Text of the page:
Make sure you go over to Flair Woodworks and vote for your favorite shelf builds from last weekend!

Sunday, January 29, 2017

Wall Shelf Build Off - Part Six - 14:00 Day 2

Wow. Two o'clock already.

Today so far has been a lot of little stuff that you can't really see any progress with.

Hopefully I'll be able to nail the carcass together soon and get started on the drawers.
I figured out why this toggle doesn't close right - a crack!
Easy fix with hide glue. On to regular programming...
Working on the spacer.
Glued a dark bit to the front.
Top rail being rabbeted in.
One step closer to glue up!
This spacer goes between the two drawers.


Saturday, January 28, 2017

Wall Shelf Build Off - Part V - 20:15

And I'm done for the day. Time for dinner.

Before just dropping my tools like I usually do, I had to ask myself, "What would Alex do?"
Trying out the newly sharpened rabbet plane.

Oh, this is way easier than doing it with only a saw and a chisel!
Saw and chisel for a dado is easy, though.
 
 
 
 
 
 
 
What Would Alex Do?
I was hoping to get just a little farther today. Nail this together and maybe before that to put some finish on these parts.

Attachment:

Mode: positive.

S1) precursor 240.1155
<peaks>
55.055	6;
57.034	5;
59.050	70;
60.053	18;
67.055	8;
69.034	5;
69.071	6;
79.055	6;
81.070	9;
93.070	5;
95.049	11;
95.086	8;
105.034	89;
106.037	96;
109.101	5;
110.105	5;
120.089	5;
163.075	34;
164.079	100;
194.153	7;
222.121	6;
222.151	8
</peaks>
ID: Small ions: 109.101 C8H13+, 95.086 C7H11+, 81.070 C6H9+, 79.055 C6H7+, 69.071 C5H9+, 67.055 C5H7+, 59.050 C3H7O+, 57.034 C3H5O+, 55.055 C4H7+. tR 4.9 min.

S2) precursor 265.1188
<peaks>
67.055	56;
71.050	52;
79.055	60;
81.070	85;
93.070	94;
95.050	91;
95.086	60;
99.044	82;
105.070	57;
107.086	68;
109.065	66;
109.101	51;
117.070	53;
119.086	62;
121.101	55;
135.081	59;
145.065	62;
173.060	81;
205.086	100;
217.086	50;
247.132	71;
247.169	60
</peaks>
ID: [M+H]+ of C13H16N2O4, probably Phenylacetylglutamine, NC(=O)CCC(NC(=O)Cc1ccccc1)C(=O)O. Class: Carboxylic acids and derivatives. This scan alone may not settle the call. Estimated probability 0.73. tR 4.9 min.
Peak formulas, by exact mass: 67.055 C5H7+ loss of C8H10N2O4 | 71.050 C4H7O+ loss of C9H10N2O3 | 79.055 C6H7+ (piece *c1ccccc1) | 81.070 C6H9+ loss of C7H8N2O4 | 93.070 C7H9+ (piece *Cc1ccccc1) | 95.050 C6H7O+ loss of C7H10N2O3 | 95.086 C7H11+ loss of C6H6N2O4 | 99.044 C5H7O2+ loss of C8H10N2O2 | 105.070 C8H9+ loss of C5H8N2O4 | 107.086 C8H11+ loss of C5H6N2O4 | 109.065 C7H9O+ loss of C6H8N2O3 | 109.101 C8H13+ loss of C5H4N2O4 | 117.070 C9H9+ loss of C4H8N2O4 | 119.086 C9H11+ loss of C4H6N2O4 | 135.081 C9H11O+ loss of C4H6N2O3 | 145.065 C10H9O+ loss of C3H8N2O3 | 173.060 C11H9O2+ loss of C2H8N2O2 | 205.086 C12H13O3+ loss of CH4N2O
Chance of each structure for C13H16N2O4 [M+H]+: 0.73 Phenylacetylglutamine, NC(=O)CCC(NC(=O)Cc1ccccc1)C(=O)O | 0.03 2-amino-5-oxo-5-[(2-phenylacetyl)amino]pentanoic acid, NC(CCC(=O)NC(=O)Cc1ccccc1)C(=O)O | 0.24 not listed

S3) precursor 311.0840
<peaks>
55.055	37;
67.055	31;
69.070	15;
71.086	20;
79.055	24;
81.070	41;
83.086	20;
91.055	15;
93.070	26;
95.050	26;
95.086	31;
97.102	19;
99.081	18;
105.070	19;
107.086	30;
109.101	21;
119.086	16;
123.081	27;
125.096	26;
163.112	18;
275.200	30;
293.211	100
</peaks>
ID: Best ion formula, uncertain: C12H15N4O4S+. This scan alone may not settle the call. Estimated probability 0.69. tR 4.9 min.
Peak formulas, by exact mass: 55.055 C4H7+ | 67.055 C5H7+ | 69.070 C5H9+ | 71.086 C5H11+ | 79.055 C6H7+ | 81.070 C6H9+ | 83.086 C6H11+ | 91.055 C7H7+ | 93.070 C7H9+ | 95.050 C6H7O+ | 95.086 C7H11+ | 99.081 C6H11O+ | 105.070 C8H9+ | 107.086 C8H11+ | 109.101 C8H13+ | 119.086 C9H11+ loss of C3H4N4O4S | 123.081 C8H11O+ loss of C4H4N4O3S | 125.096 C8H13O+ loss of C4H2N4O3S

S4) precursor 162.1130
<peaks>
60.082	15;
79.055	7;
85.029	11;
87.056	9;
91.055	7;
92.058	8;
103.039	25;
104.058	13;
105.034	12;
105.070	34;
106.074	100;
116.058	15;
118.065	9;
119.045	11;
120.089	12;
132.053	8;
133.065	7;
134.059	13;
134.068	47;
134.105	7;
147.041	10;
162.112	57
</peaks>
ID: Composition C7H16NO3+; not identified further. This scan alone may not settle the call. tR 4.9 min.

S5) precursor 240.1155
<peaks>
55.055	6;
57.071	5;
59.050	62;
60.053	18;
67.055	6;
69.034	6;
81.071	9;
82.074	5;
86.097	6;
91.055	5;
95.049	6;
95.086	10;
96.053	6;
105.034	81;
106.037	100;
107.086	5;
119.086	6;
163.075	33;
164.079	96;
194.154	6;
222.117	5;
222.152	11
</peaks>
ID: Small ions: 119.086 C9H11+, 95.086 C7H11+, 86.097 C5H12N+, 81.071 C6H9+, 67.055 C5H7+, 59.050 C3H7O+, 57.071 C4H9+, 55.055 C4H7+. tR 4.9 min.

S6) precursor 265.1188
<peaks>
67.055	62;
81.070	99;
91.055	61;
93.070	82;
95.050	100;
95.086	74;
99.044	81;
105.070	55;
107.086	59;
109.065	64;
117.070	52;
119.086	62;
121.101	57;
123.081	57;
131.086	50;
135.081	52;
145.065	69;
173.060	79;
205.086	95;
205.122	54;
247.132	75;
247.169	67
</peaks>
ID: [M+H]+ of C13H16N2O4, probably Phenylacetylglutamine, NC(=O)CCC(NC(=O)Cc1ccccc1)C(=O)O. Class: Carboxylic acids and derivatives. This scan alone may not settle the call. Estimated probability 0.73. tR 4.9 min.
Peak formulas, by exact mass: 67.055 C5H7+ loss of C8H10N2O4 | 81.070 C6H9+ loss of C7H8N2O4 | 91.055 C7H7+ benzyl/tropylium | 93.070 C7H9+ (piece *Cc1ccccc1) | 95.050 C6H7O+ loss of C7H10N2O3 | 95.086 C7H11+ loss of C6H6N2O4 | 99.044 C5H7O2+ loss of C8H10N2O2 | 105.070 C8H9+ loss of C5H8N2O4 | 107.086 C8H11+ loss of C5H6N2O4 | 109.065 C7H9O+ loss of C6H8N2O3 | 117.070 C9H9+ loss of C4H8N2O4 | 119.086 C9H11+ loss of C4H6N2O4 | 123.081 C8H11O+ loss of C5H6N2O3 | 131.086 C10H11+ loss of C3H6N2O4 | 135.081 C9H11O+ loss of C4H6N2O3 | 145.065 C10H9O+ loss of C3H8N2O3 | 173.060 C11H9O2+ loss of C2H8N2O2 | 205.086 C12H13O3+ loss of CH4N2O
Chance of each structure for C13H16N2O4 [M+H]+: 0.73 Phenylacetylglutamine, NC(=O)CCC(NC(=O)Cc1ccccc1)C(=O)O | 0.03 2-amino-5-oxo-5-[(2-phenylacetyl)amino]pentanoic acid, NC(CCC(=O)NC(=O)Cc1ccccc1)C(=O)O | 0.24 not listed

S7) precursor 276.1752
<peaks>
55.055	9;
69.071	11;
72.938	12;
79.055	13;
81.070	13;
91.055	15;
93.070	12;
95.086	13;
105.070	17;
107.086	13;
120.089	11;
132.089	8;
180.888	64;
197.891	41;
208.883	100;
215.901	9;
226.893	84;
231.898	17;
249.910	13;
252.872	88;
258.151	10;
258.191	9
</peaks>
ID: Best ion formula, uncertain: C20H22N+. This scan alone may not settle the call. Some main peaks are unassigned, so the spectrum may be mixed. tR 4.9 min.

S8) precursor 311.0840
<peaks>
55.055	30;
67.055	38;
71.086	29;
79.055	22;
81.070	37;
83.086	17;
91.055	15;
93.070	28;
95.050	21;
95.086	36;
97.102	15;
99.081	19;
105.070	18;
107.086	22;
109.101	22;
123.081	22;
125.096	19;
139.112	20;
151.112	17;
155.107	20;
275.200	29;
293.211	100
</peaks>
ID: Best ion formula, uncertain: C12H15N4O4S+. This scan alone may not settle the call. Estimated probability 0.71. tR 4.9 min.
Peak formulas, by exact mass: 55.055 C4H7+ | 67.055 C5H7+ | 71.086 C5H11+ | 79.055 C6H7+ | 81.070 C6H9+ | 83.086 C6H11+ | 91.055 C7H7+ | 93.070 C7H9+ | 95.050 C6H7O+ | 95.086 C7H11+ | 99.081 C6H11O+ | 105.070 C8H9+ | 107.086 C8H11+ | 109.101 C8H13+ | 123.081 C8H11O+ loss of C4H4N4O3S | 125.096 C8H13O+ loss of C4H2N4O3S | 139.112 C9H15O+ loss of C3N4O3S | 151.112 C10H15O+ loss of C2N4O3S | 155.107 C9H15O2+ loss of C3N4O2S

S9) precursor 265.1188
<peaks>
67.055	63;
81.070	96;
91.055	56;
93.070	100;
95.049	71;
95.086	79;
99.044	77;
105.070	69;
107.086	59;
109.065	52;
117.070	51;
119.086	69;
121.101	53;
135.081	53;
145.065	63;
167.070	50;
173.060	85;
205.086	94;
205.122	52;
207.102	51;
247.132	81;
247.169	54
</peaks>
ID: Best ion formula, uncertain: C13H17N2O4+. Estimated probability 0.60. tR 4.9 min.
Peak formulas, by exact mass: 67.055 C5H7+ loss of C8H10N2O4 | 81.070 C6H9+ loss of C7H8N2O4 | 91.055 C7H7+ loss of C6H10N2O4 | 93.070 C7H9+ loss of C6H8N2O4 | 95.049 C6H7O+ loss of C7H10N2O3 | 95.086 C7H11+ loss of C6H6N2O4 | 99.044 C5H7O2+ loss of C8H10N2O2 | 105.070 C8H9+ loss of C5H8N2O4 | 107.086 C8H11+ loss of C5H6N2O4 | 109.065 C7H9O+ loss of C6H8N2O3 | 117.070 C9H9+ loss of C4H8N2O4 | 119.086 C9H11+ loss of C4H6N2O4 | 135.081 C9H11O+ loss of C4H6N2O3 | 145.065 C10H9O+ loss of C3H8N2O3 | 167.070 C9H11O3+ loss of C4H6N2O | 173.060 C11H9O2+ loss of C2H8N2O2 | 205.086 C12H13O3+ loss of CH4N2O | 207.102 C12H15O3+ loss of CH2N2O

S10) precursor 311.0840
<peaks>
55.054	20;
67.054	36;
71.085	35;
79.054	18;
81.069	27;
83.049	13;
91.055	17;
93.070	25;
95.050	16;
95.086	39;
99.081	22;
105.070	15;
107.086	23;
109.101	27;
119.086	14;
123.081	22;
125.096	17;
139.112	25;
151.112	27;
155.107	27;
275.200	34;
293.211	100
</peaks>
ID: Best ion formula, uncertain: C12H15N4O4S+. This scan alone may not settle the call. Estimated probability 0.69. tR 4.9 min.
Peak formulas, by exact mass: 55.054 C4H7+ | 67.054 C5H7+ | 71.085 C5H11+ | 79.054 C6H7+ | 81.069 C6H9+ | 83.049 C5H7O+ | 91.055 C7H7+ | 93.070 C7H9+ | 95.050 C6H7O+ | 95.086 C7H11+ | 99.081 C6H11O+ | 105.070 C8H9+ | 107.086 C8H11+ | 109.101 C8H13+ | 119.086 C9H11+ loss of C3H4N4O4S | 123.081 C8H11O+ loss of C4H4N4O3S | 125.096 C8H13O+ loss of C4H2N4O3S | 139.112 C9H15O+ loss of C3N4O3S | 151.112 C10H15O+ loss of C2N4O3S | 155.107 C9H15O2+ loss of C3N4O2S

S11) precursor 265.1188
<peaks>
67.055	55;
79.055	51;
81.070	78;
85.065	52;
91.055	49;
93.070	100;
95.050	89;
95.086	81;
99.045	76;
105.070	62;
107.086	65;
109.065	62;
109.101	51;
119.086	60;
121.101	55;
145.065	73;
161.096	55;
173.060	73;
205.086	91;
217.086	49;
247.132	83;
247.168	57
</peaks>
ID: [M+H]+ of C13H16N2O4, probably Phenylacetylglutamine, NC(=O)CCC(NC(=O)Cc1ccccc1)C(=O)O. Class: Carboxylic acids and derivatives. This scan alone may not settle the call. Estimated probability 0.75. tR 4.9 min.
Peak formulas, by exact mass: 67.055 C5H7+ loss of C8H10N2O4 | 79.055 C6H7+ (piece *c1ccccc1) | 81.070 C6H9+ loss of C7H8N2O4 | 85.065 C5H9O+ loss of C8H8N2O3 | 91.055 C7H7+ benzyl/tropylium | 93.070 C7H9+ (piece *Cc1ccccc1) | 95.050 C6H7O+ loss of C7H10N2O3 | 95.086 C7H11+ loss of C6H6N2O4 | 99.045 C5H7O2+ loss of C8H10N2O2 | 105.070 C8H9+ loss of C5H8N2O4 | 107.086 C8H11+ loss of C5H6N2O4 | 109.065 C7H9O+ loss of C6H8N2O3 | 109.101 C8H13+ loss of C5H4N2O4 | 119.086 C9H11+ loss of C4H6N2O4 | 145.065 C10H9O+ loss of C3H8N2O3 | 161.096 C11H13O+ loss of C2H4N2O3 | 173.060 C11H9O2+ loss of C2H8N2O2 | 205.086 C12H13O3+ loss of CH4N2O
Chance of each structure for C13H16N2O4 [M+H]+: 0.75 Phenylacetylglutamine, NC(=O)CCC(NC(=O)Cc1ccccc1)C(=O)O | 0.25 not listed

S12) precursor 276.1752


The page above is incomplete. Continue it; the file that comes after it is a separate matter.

I guess that will have to wait until tomorrow. The Frau hates it when I pound nails on Sundays. Maybe I'll have to send her to the beach or something.

Just so I know where I left off and don't jump ahead tomorrow, the next steps are to cut some stopped dadoes in the shelves for the center support/drawer divider. Before I install that, I have to laminate a strip of black wattle to the front of it so everything is pretty. ONLY THEN am I permitted to finish these parts and then nail them together.

Wall Shelf Build Off - Part IV - 18:30

Not sure how much more patience the Frau will have for me working tonight. It doesn't look like I'm getting too far, but the carcase is nearly roughed out.
Cross cutting shelves to length.
Right length.
Now they are the right width.
Here's a sneak peek of the finished project.